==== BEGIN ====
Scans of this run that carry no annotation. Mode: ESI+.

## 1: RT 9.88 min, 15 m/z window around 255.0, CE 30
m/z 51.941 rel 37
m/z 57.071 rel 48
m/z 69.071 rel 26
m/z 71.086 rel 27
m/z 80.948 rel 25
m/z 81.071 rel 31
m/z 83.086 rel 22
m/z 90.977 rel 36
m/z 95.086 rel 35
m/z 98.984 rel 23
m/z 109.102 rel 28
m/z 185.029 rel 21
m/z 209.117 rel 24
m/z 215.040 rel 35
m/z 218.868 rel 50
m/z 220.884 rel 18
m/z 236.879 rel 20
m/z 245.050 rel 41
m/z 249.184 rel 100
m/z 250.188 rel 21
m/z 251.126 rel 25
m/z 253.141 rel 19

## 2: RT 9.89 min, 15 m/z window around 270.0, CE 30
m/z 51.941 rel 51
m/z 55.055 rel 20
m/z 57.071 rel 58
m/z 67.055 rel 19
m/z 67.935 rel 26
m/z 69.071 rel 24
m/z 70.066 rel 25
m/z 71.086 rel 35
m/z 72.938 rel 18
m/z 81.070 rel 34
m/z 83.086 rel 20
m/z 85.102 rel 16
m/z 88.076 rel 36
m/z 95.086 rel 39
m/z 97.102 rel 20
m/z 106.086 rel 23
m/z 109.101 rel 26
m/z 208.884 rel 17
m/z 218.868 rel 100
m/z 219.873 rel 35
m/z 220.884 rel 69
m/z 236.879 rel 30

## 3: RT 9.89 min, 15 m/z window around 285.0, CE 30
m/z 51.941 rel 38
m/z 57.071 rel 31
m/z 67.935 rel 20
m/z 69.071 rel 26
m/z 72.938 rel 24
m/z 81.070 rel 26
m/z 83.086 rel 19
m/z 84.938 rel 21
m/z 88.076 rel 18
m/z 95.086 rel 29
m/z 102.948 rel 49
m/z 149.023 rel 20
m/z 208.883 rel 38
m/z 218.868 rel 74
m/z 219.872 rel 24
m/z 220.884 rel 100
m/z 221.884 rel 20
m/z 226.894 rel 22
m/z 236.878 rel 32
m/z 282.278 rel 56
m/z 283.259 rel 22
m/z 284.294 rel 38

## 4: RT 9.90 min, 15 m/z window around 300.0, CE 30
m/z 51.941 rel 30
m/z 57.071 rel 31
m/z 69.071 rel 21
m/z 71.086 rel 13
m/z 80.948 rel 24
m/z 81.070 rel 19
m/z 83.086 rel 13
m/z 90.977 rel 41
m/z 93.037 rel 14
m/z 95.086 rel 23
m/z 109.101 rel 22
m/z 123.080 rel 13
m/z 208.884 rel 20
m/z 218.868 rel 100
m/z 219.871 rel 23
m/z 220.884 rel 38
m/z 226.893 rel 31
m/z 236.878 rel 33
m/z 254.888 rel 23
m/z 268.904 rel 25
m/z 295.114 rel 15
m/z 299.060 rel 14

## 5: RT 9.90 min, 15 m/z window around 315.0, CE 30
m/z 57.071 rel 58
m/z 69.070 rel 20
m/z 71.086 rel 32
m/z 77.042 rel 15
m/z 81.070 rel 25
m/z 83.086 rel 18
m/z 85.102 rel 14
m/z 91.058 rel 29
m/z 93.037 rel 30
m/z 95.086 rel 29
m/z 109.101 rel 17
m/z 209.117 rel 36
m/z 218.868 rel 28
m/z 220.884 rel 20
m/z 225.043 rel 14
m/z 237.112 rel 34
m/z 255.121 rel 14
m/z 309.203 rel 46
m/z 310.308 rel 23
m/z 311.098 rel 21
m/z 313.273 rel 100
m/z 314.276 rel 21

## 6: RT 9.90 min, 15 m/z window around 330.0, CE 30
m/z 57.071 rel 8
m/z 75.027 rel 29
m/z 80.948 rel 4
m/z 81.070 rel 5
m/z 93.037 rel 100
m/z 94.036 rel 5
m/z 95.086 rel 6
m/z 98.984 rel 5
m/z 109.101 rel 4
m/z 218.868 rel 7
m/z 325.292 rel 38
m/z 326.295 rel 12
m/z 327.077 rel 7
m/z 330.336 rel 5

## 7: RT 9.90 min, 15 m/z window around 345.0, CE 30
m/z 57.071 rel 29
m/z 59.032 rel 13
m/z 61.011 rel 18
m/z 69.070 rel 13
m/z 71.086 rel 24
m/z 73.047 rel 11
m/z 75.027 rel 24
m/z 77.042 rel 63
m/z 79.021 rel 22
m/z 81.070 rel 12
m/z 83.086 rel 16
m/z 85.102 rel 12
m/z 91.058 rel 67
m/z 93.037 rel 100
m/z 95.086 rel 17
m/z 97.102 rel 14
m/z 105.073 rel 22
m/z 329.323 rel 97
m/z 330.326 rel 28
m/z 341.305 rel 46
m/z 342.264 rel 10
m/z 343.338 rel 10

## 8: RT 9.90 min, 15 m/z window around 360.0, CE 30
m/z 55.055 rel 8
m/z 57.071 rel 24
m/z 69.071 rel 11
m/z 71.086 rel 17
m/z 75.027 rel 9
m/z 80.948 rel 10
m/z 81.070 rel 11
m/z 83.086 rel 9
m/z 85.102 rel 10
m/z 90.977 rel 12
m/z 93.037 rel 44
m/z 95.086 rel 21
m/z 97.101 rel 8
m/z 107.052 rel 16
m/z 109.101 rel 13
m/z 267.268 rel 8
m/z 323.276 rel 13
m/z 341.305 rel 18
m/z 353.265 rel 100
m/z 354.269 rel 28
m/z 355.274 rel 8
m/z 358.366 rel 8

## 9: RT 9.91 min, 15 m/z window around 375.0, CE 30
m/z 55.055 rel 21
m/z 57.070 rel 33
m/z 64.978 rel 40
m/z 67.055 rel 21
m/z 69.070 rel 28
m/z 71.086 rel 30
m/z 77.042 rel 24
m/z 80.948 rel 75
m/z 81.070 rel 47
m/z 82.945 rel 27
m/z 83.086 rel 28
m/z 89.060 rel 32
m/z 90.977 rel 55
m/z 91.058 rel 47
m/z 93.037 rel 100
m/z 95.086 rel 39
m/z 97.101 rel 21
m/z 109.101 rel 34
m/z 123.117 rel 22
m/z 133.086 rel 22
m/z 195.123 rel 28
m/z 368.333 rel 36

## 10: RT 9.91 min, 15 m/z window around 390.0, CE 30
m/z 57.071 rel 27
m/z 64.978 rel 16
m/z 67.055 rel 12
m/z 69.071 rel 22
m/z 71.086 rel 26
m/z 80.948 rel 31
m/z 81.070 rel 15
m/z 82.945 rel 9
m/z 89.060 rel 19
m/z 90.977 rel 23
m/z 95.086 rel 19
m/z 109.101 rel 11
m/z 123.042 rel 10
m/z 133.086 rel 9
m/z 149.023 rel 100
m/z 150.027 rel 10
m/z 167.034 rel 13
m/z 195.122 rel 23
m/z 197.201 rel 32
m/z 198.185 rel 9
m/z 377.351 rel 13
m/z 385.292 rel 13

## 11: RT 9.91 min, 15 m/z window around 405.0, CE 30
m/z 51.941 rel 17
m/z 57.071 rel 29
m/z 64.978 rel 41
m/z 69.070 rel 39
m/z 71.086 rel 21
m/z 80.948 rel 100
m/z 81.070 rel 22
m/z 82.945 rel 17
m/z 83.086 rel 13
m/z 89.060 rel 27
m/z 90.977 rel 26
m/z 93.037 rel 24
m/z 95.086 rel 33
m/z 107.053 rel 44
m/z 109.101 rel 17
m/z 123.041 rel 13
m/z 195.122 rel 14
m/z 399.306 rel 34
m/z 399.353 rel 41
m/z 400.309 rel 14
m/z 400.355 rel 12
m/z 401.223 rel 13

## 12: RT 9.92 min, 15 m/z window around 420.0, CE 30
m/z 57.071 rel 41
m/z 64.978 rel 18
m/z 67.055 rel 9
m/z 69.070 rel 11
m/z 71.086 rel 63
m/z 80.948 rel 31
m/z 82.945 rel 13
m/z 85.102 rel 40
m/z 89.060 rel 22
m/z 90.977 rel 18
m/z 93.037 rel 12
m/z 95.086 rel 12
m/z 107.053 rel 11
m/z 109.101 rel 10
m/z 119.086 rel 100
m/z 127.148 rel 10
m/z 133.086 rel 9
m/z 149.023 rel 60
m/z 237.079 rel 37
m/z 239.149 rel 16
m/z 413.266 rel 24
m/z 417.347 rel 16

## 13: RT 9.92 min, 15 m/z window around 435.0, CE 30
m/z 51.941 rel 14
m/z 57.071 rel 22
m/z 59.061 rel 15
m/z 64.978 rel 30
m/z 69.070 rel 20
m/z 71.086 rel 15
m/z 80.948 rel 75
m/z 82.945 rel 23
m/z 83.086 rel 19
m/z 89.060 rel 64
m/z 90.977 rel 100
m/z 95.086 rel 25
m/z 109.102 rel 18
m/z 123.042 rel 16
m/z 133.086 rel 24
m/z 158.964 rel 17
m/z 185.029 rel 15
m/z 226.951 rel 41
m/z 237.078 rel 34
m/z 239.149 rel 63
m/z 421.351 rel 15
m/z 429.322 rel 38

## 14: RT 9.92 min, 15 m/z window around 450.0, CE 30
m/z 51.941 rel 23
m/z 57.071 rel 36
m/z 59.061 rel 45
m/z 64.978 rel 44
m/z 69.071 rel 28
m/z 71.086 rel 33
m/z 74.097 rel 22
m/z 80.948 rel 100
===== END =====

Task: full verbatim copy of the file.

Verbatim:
Scans of this run that carry no annotation. Mode: ESI+.

## 1: RT 9.88 min, 15 m/z window around 255.0, CE 30
m/z 51.941 rel 37
m/z 57.071 rel 48
m/z 69.071 rel 26
m/z 71.086 rel 27
m/z 80.948 rel 25
m/z 81.071 rel 31
m/z 83.086 rel 22
m/z 90.977 rel 36
m/z 95.086 rel 35
m/z 98.984 rel 23
m/z 109.102 rel 28
m/z 185.029 rel 21
m/z 209.117 rel 24
m/z 215.040 rel 35
m/z 218.868 rel 50
m/z 220.884 rel 18
m/z 236.879 rel 20
m/z 245.050 rel 41
m/z 249.184 rel 100
m/z 250.188 rel 21
m/z 251.126 rel 25
m/z 253.141 rel 19

## 2: RT 9.89 min, 15 m/z window around 270.0, CE 30
m/z 51.941 rel 51
m/z 55.055 rel 20
m/z 57.071 rel 58
m/z 67.055 rel 19
m/z 67.935 rel 26
m/z 69.071 rel 24
m/z 70.066 rel 25
m/z 71.086 rel 35
m/z 72.938 rel 18
m/z 81.070 rel 34
m/z 83.086 rel 20
m/z 85.102 rel 16
m/z 88.076 rel 36
m/z 95.086 rel 39
m/z 97.102 rel 20
m/z 106.086 rel 23
m/z 109.101 rel 26
m/z 208.884 rel 17
m/z 218.868 rel 100
m/z 219.873 rel 35
m/z 220.884 rel 69
m/z 236.879 rel 30

## 3: RT 9.89 min, 15 m/z window around 285.0, CE 30
m/z 51.941 rel 38
m/z 57.071 rel 31
m/z 67.935 rel 20
m/z 69.071 rel 26
m/z 72.938 rel 24
m/z 81.070 rel 26
m/z 83.086 rel 19
m/z 84.938 rel 21
m/z 88.076 rel 18
m/z 95.086 rel 29
m/z 102.948 rel 49
m/z 149.023 rel 20
m/z 208.883 rel 38
m/z 218.868 rel 74
m/z 219.872 rel 24
m/z 220.884 rel 100
m/z 221.884 rel 20
m/z 226.894 rel 22
m/z 236.878 rel 32
m/z 282.278 rel 56
m/z 283.259 rel 22
m/z 284.294 rel 38

## 4: RT 9.90 min, 15 m/z window around 300.0, CE 30
m/z 51.941 rel 30
m/z 57.071 rel 31
m/z 69.071 rel 21
m/z 71.086 rel 13
m/z 80.948 rel 24
m/z 81.070 rel 19
m/z 83.086 rel 13
m/z 90.977 rel 41
m/z 93.037 rel 14
m/z 95.086 rel 23
m/z 109.101 rel 22
m/z 123.080 rel 13
m/z 208.884 rel 20
m/z 218.868 rel 100
m/z 219.871 rel 23
m/z 220.884 rel 38
m/z 226.893 rel 31
m/z 236.878 rel 33
m/z 254.888 rel 23
m/z 268.904 rel 25
m/z 295.114 rel 15
m/z 299.060 rel 14

## 5: RT 9.90 min, 15 m/z window around 315.0, CE 30
m/z 57.071 rel 58
m/z 69.070 rel 20
m/z 71.086 rel 32
m/z 77.042 rel 15
m/z 81.070 rel 25
m/z 83.086 rel 18
m/z 85.102 rel 14
m/z 91.058 rel 29
m/z 93.037 rel 30
m/z 95.086 rel 29
m/z 109.101 rel 17
m/z 209.117 rel 36
m/z 218.868 rel 28
m/z 220.884 rel 20
m/z 225.043 rel 14
m/z 237.112 rel 34
m/z 255.121 rel 14
m/z 309.203 rel 46
m/z 310.308 rel 23
m/z 311.098 rel 21
m/z 313.273 rel 100
m/z 314.276 rel 21

## 6: RT 9.90 min, 15 m/z window around 330.0, CE 30
m/z 57.071 rel 8
m/z 75.027 rel 29
m/z 80.948 rel 4
m/z 81.070 rel 5
m/z 93.037 rel 100
m/z 94.036 rel 5
m/z 95.086 rel 6
m/z 98.984 rel 5
m/z 109.101 rel 4
m/z 218.868 rel 7
m/z 325.292 rel 38
m/z 326.295 rel 12
m/z 327.077 rel 7
m/z 330.336 rel 5

## 7: RT 9.90 min, 15 m/z window around 345.0, CE 30
m/z 57.071 rel 29
m/z 59.032 rel 13
m/z 61.011 rel 18
m/z 69.070 rel 13
m/z 71.086 rel 24
m/z 73.047 rel 11
m/z 75.027 rel 24
m/z 77.042 rel 63
m/z 79.021 rel 22
m/z 81.070 rel 12
m/z 83.086 rel 16
m/z 85.102 rel 12
m/z 91.058 rel 67
m/z 93.037 rel 100
m/z 95.086 rel 17
m/z 97.102 rel 14
m/z 105.073 rel 22
m/z 329.323 rel 97
m/z 330.326 rel 28
m/z 341.305 rel 46
m/z 342.264 rel 10
m/z 343.338 rel 10

## 8: RT 9.90 min, 15 m/z window around 360.0, CE 30
m/z 55.055 rel 8
m/z 57.071 rel 24
m/z 69.071 rel 11
m/z 71.086 rel 17
m/z 75.027 rel 9
m/z 80.948 rel 10
m/z 81.070 rel 11
m/z 83.086 rel 9
m/z 85.102 rel 10
m/z 90.977 rel 12
m/z 93.037 rel 44
m/z 95.086 rel 21
m/z 97.101 rel 8
m/z 107.052 rel 16
m/z 109.101 rel 13
m/z 267.268 rel 8
m/z 323.276 rel 13
m/z 341.305 rel 18
m/z 353.265 rel 100
m/z 354.269 rel 28
m/z 355.274 rel 8
m/z 358.366 rel 8

## 9: RT 9.91 min, 15 m/z window around 375.0, CE 30
m/z 55.055 rel 21
m/z 57.070 rel 33
m/z 64.978 rel 40
m/z 67.055 rel 21
m/z 69.070 rel 28
m/z 71.086 rel 30
m/z 77.042 rel 24
m/z 80.948 rel 75
m/z 81.070 rel 47
m/z 82.945 rel 27
m/z 83.086 rel 28
m/z 89.060 rel 32
m/z 90.977 rel 55
m/z 91.058 rel 47
m/z 93.037 rel 100
m/z 95.086 rel 39
m/z 97.101 rel 21
m/z 109.101 rel 34
m/z 123.117 rel 22
m/z 133.086 rel 22
m/z 195.123 rel 28
m/z 368.333 rel 36

## 10: RT 9.91 min, 15 m/z window around 390.0, CE 30
m/z 57.071 rel 27
m/z 64.978 rel 16
m/z 67.055 rel 12
m/z 69.071 rel 22
m/z 71.086 rel 26
m/z 80.948 rel 31
m/z 81.070 rel 15
m/z 82.945 rel 9
m/z 89.060 rel 19
m/z 90.977 rel 23
m/z 95.086 rel 19
m/z 109.101 rel 11
m/z 123.042 rel 10
m/z 133.086 rel 9
m/z 149.023 rel 100
m/z 150.027 rel 10
m/z 167.034 rel 13
m/z 195.122 rel 23
m/z 197.201 rel 32
m/z 198.185 rel 9
m/z 377.351 rel 13
m/z 385.292 rel 13

## 11: RT 9.91 min, 15 m/z window around 405.0, CE 30
m/z 51.941 rel 17
m/z 57.071 rel 29
m/z 64.978 rel 41
m/z 69.070 rel 39
m/z 71.086 rel 21
m/z 80.948 rel 100
m/z 81.070 rel 22
m/z 82.945 rel 17
m/z 83.086 rel 13
m/z 89.060 rel 27
m/z 90.977 rel 26
m/z 93.037 rel 24
m/z 95.086 rel 33
m/z 107.053 rel 44
m/z 109.101 rel 17
m/z 123.041 rel 13
m/z 195.122 rel 14
m/z 399.306 rel 34
m/z 399.353 rel 41
m/z 400.309 rel 14
m/z 400.355 rel 12
m/z 401.223 rel 13

## 12: RT 9.92 min, 15 m/z window around 420.0, CE 30
m/z 57.071 rel 41
m/z 64.978 rel 18
m/z 67.055 rel 9
m/z 69.070 rel 11
m/z 71.086 rel 63
m/z 80.948 rel 31
m/z 82.945 rel 13
m/z 85.102 rel 40
m/z 89.060 rel 22
m/z 90.977 rel 18
m/z 93.037 rel 12
m/z 95.086 rel 12
m/z 107.053 rel 11
m/z 109.101 rel 10
m/z 119.086 rel 100
m/z 127.148 rel 10
m/z 133.086 rel 9
m/z 149.023 rel 60
m/z 237.079 rel 37
m/z 239.149 rel 16
m/z 413.266 rel 24
m/z 417.347 rel 16

## 13: RT 9.92 min, 15 m/z window around 435.0, CE 30
m/z 51.941 rel 14
m/z 57.071 rel 22
m/z 59.061 rel 15
m/z 64.978 rel 30
m/z 69.070 rel 20
m/z 71.086 rel 15
m/z 80.948 rel 75
m/z 82.945 rel 23
m/z 83.086 rel 19
m/z 89.060 rel 64
m/z 90.977 rel 100
m/z 95.086 rel 25
m/z 109.102 rel 18
m/z 123.042 rel 16
m/z 133.086 rel 24
m/z 158.964 rel 17
m/z 185.029 rel 15
m/z 226.951 rel 41
m/z 237.078 rel 34
m/z 239.149 rel 63
m/z 421.351 rel 15
m/z 429.322 rel 38

## 14: RT 9.92 min, 15 m/z window around 450.0, CE 30
m/z 51.941 rel 23
m/z 57.071 rel 36
m/z 59.061 rel 45
m/z 64.978 rel 44
m/z 69.071 rel 28
m/z 71.086 rel 33
m/z 74.097 rel 22
m/z 80.948 rel 100